This free exhibition is a musical theatre lovers delight.
Every time I pay a visit to the Victoria and Albert Museum I always love paying a visit to its special Theatre and Performance section as they have plenty of incredible objects and insights into the world of theatre and beyond. My only issue with it previously was that it didn’t seem to flow properly- which seems to have been rectified in this intimate but enjoyable exhibition that explores the background of musicals, the influence they have on highlighting things about society and the joy that they bring to so many.
Featuring a wide variety of original cast recordings, costumes and other important aspects of musical theatre, Re: Imagining Musicals is a well thought out display that whisks the visitor into a world of dazzling spectacle and is a particular joy for those who love this special brand of theatre. However, it also reveals just how the genre has evolved over the years and even how revivals of musicals have allowed audiences to see the story anew from a fresh perspective. For example, the section on The Wizard of Oz highlights not only the classic MGM film, but how it then evolved to shows such as Wicked and The Wiz, or how musicals about Henry VIII seemed to flop until the arrival of Six.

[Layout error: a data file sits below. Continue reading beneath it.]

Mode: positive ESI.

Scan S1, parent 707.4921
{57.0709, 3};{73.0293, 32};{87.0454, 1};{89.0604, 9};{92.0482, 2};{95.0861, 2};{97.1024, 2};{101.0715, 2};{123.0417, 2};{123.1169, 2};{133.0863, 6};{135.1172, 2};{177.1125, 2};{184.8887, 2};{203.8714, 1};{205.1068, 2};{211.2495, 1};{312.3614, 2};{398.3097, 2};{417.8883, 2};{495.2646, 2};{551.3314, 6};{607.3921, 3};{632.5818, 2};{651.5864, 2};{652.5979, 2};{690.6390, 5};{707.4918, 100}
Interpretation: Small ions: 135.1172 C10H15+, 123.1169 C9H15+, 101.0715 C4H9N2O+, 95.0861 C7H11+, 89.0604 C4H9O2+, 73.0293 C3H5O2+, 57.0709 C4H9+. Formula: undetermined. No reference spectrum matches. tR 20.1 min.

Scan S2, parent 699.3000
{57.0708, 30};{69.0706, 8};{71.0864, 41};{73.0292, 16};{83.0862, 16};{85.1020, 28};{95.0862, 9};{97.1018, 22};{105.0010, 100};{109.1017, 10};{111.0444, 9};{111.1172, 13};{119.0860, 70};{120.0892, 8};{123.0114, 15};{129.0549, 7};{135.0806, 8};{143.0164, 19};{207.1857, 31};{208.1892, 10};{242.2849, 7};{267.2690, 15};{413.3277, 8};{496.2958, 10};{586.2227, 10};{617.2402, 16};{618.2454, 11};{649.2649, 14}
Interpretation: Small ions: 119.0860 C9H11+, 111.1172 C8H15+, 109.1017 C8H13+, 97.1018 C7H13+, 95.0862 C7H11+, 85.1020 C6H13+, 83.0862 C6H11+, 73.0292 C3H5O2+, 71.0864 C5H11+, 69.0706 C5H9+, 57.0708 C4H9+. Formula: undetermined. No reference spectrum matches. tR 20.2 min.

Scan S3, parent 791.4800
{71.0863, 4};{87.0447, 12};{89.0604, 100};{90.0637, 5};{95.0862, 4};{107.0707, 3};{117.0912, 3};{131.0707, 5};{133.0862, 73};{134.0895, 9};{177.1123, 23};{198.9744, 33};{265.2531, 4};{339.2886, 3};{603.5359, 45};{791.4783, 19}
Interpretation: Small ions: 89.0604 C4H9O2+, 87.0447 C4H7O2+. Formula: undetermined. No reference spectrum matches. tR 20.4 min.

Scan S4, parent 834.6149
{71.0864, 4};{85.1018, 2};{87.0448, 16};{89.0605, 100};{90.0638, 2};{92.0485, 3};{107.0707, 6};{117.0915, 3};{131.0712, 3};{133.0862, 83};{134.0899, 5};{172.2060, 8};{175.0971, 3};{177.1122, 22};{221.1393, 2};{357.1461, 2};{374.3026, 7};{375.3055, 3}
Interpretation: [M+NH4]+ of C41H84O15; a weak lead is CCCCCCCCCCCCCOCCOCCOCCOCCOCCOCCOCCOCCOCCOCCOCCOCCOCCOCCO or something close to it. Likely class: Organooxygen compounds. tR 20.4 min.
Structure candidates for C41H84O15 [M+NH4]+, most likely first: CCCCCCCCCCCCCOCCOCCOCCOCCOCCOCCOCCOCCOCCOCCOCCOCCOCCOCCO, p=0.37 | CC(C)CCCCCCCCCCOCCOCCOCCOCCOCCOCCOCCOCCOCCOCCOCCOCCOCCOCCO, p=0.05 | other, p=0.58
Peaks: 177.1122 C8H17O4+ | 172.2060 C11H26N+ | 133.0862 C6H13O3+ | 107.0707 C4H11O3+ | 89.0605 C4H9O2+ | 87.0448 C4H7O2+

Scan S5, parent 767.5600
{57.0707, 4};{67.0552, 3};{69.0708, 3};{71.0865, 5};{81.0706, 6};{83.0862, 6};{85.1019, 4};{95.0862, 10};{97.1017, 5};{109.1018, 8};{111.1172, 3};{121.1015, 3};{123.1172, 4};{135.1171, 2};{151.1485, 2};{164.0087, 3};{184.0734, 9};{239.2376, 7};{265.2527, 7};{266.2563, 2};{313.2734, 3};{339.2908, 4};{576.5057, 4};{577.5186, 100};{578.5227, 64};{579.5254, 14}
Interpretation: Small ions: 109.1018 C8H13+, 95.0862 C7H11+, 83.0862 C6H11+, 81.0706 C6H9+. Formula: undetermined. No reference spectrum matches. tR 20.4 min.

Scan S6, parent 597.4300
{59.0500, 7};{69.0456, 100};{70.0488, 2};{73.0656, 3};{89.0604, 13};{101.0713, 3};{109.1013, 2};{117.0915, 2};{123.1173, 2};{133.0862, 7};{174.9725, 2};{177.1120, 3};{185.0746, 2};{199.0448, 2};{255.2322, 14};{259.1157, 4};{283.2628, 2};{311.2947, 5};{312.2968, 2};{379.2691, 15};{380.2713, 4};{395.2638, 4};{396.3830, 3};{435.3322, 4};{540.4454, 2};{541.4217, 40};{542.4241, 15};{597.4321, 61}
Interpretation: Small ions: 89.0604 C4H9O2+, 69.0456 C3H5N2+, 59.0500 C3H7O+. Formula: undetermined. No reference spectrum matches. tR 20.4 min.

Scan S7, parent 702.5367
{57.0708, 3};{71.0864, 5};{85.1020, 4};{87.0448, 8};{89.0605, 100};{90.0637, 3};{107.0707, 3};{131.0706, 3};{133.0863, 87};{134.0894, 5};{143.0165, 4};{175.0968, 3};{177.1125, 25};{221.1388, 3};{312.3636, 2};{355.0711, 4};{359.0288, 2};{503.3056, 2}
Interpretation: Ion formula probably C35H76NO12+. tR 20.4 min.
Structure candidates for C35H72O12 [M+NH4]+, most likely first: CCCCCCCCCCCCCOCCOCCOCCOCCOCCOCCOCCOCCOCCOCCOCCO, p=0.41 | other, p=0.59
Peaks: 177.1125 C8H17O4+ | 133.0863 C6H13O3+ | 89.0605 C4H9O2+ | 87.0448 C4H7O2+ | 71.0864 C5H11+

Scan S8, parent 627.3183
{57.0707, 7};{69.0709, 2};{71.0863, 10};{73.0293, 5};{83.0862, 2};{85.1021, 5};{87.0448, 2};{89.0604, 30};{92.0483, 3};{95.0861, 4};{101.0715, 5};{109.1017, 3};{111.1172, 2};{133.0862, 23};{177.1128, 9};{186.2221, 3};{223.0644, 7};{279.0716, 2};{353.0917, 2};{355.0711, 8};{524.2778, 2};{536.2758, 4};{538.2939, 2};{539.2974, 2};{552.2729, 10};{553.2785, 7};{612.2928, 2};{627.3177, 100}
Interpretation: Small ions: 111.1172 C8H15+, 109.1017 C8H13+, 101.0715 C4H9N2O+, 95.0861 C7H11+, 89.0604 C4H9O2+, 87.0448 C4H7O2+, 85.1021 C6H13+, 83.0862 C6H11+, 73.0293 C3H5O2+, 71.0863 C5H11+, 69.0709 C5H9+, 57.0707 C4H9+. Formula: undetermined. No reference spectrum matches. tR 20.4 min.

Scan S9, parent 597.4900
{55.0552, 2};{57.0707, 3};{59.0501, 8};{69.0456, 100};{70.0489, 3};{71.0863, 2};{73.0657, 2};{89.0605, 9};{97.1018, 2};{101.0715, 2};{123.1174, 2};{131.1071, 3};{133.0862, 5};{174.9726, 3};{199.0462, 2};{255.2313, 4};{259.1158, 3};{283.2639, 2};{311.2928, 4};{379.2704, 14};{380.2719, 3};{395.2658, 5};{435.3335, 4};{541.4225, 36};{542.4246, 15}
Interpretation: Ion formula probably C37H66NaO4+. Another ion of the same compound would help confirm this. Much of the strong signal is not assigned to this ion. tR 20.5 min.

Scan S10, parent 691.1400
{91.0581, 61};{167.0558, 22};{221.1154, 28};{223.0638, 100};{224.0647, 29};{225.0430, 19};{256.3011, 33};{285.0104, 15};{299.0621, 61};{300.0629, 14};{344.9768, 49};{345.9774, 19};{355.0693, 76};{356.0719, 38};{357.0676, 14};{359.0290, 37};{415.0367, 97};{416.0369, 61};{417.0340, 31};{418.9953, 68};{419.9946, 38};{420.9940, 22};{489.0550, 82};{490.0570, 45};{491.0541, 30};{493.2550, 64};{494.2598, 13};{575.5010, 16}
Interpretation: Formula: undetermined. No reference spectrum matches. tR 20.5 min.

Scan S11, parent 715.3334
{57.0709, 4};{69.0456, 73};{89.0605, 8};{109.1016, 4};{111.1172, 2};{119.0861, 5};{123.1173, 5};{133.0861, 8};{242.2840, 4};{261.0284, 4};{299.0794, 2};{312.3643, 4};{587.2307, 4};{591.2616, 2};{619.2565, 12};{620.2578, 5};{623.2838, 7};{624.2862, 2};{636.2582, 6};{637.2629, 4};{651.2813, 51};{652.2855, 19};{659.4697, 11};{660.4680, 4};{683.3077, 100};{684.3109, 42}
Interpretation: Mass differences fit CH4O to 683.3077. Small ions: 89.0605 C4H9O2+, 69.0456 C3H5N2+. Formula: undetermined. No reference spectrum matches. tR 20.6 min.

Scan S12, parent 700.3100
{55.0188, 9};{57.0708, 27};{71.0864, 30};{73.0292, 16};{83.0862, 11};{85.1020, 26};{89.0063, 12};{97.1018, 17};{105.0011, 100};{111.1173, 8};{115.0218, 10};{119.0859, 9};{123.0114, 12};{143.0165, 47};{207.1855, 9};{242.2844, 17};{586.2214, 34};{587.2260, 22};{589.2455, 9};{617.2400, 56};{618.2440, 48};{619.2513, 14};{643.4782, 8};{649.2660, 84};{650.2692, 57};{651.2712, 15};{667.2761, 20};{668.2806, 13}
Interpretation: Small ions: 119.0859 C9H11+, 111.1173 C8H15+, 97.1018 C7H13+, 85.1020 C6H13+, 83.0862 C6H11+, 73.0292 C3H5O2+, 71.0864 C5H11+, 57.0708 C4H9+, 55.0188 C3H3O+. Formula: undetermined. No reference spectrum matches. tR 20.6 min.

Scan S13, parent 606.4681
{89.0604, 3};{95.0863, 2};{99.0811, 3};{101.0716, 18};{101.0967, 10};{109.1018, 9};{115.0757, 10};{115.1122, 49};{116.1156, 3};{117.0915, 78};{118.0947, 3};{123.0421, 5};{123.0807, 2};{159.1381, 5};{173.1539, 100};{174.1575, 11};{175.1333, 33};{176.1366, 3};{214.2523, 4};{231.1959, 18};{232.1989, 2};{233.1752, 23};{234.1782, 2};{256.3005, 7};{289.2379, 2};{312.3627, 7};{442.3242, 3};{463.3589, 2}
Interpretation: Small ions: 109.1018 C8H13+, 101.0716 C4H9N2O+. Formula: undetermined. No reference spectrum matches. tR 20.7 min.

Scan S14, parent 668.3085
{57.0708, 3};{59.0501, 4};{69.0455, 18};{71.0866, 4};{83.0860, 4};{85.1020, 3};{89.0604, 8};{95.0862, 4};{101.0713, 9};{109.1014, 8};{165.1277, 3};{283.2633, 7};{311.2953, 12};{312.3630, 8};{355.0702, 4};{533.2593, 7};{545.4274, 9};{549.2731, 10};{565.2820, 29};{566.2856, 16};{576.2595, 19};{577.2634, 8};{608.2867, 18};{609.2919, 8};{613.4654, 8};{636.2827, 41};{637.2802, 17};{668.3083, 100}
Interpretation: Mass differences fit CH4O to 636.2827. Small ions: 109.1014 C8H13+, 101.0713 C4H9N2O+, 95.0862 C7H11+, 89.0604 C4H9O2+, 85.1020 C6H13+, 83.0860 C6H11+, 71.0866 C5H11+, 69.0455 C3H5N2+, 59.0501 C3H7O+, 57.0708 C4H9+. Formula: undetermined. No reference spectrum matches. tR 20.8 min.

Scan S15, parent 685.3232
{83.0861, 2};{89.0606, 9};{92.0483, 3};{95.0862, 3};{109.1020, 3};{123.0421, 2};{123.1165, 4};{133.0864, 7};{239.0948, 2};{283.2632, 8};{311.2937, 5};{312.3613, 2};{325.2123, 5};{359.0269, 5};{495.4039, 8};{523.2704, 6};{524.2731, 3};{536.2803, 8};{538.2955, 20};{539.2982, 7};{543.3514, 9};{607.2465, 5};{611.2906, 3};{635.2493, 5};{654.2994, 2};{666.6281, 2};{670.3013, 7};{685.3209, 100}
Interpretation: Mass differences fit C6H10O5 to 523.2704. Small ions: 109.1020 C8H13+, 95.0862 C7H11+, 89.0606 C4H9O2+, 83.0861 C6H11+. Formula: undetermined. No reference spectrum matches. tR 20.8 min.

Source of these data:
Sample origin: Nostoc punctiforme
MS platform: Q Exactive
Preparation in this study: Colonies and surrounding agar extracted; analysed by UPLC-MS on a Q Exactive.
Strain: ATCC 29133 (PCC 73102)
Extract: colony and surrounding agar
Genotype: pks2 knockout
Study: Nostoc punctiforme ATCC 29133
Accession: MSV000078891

Each section is suitably detailed as it examines the wide range of influences that musicals have taken their cue from -including Shakespeare all the way through to the Vietnam war, capturing their importance of telling stories that will always have a powerful impact on audiences. However, it does feel as though the exhibition is a little bit constrained in places given the expansive nature of the subject and it would be lovely for the Victoria and Albert Museum to put on a bigger exhibition in one of their larger spaces to really cover even more ground.
But it has all been displayed with such a show business flair that it is hard not to be swept away by it all – in particular there are some genuinely lovely costumes that have been selected for display. Julie Andrews costume as Eliza Doolittle at the Embassy ball for example was a real treat to see or a costume from the finale of A Chorus Line adding a bit of dazzle, while the exhibition equally reflects on more contemporary musicals by featuring Satine’s bejewelled costume from Moulin Rouge and Catherine of Aragon’s outfit from Six the musical, shows the way in which this exhibition has managed to blend the past and present of musicals beautifully.
Another little bit of joy to be found within this exhibition, while a lot of focus is on the musicals that have put on in the West End, there are references dotted throughout to regional theatre as well – in particular through a lovely film at the end of the display capturing the wide breadth of musicals that have toured the UK and original regional productions. The whole thing flows wonderfully well, leading visitors into the rest of the Theatre and Performance section that continues the journey and takes people from the stage to behind the stage. It is a much better layout for the section as a whole than previously.
Overall, this exhibition is a true celebration and leaves the visitor wanting more and on a bigger scale – but for now this will more than satisfy musical theatre fans.
By Emma Clarendon
Re: Imagining Musicals is on display until the 27th November 2023.